Parallel Mothers tracks in familiar territory for Almodóvar, the story oozing with romantic deceit, matrilinear drama and sexual exploration.

Film Review: Parallel Mothers

Film Reviews

Parallel Mothers
Director: Pedro Almodóvar

Sony Picture Classics
In Theaters: 01.28

Pedro Almodóvar’s long, prolific career spans all manner of genre and tone, but he’ll always be first and foremost our era’s premier melodrama artist. His finest movies—Volver, All About My Mother, High Heels—embrace narrative absurdity and garish color schemes for works full of style, shock and unsuspecting substance. After his arthouse semi-autobiography Pain & Glory, Almodóvar returns to the weepies for Parallel Mothers with Milena Smit (Ana) and longtime collaborator Penelope Cruz (Janis), following the pair as their initial connection in a maternity ward leads to a chaotic and unpredictable tapestry of high-velocity drama.

From the onset and throughout nearly every scene, Janis and Ana appear as visibly opposite forces. Janis wears autumnal, high-waisted corduroys, witty t-shirts and gorgeous patterned dresses, while Ana seems to have an endless supply of barely varying tracksuits and quarter-zips. Penelope Cruz’s hair falls around her head in purposefully messy locks descending from haphazard buns; after the birth of her daughter, Ana wears her hair short in vibrant metallic spikes. Almodóvar leaps at nearly every visual cue he could give to signal the generational, financial and ideological divides between these women—more than we see these characters through their actions or words, the coloring, staging and costuming of their world illuminate their identities.

And still, Janis’ and Ana’s concurrent childbirth experiences beget a cosmic tie that binds these two apposing figures together as Parallel Mothers unravels into a web of conspiracy, betrayal, deceit and confession guided by Almodóvar’s two favorite toys—sex and death. Whether it’s gunning for shock, humor, horror, sentimentalism or revelation, the film boasts no shortage of gasp-worthy twists and turns, each one-upping the last in drama and excess. A particularly fantastic and erotic scene (soundtracked to perfection by Janis Joplin’s “Summertime”) delivers a twist that feels at once unexpected and inevitable, a whiplash-inducing jolt from “I really can’t believe this is happening” to “I mean, of COURSE this was going to happen.”

In moments like this, Parallel Mothers balances suspense and reveal like it’s diffusing a bomb. The film adopts a rollicking, restless flow built off of rhythmic hard cuts that milks its suspense for every ounce of its worth—we already know what’s in Janis’ email before she opens it, but watching her eyes twitch across the blue light reflection and her finger shudder out each click in high-definition close-ups, hearing Alberto Iglesias’ score wind to the peak of its serpentine melodies and waiting through what can feel like eternal, breathless seconds still allows the eventual reveal to land like a gut punch of pessimistic tension release.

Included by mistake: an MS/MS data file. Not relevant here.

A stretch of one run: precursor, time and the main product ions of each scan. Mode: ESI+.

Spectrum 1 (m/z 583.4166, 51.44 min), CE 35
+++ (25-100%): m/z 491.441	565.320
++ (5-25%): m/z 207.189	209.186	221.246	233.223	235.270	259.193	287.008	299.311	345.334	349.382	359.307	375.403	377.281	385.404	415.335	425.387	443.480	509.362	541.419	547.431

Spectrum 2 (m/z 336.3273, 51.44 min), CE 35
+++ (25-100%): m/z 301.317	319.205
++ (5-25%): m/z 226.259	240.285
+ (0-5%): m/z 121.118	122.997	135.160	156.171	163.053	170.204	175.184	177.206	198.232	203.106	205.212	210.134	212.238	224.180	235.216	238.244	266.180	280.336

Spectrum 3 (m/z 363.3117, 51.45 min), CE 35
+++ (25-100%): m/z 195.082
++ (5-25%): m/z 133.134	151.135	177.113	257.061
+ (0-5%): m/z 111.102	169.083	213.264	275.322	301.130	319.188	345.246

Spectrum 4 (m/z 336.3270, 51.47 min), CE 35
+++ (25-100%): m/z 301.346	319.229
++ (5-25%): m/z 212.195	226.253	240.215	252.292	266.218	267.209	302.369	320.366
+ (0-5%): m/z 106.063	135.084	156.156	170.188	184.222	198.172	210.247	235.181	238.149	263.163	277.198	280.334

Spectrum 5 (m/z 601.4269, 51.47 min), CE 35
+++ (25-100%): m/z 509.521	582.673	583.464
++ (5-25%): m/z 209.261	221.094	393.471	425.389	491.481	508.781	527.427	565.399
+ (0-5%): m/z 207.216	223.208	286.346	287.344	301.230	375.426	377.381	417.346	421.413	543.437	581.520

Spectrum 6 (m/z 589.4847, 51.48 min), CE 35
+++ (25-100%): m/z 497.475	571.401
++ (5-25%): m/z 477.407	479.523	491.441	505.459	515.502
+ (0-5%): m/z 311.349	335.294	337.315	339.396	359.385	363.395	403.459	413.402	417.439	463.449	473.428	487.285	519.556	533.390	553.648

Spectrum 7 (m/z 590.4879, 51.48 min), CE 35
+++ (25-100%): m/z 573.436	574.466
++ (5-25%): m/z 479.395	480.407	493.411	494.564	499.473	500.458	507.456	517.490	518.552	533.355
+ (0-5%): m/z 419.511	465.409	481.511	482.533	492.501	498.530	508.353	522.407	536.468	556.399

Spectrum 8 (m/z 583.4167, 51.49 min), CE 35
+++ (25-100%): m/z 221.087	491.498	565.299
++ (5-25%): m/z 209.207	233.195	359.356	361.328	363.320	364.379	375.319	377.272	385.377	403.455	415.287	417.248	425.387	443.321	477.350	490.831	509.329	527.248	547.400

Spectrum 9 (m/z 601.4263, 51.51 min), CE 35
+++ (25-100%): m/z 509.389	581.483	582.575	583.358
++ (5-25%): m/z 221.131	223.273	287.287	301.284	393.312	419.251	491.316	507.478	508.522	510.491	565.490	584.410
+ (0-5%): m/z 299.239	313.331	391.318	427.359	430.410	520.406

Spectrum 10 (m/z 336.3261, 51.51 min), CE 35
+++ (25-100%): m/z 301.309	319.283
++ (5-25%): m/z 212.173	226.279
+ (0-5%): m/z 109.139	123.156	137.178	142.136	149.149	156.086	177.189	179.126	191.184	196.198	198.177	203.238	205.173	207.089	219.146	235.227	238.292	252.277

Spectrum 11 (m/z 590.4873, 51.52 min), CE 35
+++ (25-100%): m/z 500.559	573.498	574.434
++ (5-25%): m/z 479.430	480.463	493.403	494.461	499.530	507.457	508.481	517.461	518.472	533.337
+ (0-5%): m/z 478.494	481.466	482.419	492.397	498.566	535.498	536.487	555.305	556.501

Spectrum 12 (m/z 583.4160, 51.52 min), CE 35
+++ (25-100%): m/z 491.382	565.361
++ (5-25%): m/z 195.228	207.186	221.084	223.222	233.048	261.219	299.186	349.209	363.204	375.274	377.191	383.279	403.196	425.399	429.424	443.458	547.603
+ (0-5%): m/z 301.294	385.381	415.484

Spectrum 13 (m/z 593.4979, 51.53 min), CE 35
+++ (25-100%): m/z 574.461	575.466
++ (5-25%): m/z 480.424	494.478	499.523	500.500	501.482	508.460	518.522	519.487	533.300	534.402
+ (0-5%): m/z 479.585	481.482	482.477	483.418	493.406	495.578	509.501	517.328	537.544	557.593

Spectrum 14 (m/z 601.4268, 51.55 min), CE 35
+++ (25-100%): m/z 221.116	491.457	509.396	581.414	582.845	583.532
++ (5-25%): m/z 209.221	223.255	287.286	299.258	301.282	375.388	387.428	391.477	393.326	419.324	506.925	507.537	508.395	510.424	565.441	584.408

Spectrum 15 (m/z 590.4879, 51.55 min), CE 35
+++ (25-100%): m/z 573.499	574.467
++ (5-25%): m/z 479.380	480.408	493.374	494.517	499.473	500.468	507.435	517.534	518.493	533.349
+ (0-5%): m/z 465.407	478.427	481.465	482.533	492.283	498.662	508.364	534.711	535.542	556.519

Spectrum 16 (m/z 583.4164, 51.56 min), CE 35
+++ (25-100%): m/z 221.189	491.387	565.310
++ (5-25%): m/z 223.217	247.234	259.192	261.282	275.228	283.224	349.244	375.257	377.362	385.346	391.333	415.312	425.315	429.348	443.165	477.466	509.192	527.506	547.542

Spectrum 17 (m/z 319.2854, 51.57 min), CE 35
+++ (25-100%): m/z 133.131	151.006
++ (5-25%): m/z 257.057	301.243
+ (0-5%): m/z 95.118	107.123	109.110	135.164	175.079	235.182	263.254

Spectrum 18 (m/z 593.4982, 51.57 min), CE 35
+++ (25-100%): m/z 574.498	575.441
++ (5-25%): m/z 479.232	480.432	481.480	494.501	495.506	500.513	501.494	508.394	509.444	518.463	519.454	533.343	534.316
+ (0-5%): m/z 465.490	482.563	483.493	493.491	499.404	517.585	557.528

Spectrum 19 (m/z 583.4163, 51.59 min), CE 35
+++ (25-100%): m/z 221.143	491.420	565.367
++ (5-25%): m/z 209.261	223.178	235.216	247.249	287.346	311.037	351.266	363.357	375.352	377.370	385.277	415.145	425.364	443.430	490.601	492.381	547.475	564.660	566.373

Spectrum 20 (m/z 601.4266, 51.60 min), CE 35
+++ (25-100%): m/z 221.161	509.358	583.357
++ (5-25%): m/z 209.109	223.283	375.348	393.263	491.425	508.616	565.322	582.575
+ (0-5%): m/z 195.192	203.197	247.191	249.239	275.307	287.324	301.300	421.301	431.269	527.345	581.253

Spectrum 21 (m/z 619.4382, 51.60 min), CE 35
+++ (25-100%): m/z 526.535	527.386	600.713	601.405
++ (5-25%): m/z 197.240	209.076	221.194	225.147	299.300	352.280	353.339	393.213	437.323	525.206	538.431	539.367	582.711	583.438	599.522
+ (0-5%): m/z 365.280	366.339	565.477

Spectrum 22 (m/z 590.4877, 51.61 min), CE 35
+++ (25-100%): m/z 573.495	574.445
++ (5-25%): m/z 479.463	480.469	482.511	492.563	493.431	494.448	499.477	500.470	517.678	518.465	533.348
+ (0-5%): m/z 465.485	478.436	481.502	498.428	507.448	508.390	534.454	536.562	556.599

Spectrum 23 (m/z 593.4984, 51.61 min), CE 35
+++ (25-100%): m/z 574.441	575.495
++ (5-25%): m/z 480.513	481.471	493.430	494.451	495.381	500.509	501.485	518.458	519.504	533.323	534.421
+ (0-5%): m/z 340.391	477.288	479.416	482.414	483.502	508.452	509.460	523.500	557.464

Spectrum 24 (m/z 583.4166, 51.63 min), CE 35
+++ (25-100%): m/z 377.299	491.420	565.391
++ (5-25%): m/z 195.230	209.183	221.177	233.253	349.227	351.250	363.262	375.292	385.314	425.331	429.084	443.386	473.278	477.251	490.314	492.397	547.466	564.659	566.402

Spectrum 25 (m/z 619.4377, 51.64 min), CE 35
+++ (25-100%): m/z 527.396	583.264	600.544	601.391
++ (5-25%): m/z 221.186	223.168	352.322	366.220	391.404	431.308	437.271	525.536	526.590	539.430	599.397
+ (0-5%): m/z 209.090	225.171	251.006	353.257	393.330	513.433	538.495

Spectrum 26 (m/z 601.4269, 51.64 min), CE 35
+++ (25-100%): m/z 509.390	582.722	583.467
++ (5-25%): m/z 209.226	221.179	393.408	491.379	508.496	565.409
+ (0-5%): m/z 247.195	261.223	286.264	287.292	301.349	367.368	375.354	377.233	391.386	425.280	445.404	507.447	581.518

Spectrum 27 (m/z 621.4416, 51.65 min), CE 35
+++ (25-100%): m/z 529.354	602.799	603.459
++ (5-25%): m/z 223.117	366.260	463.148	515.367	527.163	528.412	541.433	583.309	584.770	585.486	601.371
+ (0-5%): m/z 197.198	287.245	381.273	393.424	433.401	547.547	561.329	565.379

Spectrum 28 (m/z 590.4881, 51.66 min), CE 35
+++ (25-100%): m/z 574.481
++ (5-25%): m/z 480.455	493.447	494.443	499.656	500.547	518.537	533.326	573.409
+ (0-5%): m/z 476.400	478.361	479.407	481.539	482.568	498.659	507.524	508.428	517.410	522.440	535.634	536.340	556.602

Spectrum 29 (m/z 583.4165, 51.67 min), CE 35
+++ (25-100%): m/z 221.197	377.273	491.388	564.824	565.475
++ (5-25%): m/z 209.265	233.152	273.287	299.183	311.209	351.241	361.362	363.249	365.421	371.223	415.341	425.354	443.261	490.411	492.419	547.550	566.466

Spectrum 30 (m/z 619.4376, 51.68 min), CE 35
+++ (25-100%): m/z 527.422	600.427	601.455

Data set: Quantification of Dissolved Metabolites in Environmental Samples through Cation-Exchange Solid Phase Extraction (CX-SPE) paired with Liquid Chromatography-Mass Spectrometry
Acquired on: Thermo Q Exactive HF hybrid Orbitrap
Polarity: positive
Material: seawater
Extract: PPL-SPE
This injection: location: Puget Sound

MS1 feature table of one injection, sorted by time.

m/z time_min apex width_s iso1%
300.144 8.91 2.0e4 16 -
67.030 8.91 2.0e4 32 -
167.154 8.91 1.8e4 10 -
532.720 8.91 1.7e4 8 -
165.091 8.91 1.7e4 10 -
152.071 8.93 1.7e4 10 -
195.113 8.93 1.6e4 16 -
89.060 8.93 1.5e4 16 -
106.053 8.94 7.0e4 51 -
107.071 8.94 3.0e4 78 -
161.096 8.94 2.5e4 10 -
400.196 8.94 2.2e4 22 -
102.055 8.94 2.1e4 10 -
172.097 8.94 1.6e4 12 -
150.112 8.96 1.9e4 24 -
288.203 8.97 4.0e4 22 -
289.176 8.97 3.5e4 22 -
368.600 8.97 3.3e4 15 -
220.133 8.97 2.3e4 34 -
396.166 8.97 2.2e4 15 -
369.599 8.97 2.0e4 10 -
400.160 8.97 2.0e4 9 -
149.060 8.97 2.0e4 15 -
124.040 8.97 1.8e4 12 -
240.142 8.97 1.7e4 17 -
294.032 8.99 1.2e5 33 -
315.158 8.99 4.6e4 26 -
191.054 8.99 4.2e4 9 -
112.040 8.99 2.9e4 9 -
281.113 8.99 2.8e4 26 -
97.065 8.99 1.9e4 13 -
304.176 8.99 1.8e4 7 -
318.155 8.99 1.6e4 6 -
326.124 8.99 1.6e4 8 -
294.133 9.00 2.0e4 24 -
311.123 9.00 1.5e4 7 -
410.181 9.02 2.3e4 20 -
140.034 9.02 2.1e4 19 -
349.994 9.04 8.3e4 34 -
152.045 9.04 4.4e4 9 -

The real strength of Parallel Mothers comes from the film’s collective commitment to deepening its shock and awe with pathos. Bolstered by the ludicrous plot, the filmmaker and lead actors wrap themselves up in the mess and find the smallest, most meaningful pockets where relatable humanity peeks through this larger-than-life story. Some of the film’s more harrowing deaths, as well as Janis and Ana’s inevitable separation toward the film’s climax, arrive attached to an abundance of soap opera conceits, but Penelope Cruz’s iconic, loaded gazes and the way Milena Smit bears Ana’s pain with disarming casualness afford many heart-wrenching moments.

The shell of a stark political drama bookends the film and weaves throughout its narrative, providing Parallel Mothers with its most earnest and grounded dramatic element. The documentary-esque history passages stand in distinct contrast to the colorful cheer found elsewhere and dampen the fictive fun with bleak realities stemming back a century. Some moments where this narrative pokes through feel confusing and can derail the film’s otherwise unshakeable rhythm, but concluding Parallel Mothers around the unfurling of multi-generational trauma powerfully resolves the film’s thematic focus on invisible, unpredictable tethers and the persistence of (chosen) familial support in the face of relentless tragedy.

Much of Parallel Mothers tracks in familiar territory for Almodóvar, the story oozing with romantic deceit, matrilinear drama and sexual exploration. Recurrent visual metaphors centered around doors shutting or women cooking (there’s a shot of Penelope Cruz chopping carrots that feels almost copy-pasted from Volver) extend these idiosyncrasies into an all-encompassing artistic personality decidedly of its creator. I admit to wearing my bias on my sleeve, but watching a new Almodóvar film—especially one this juicy and gorgeous—feels like eating out at a favorite restaurant: I didn’t get anything better or worse than what I expected/wanted/needed, and it’s still some of the best stuff out there. –Audrey Lockie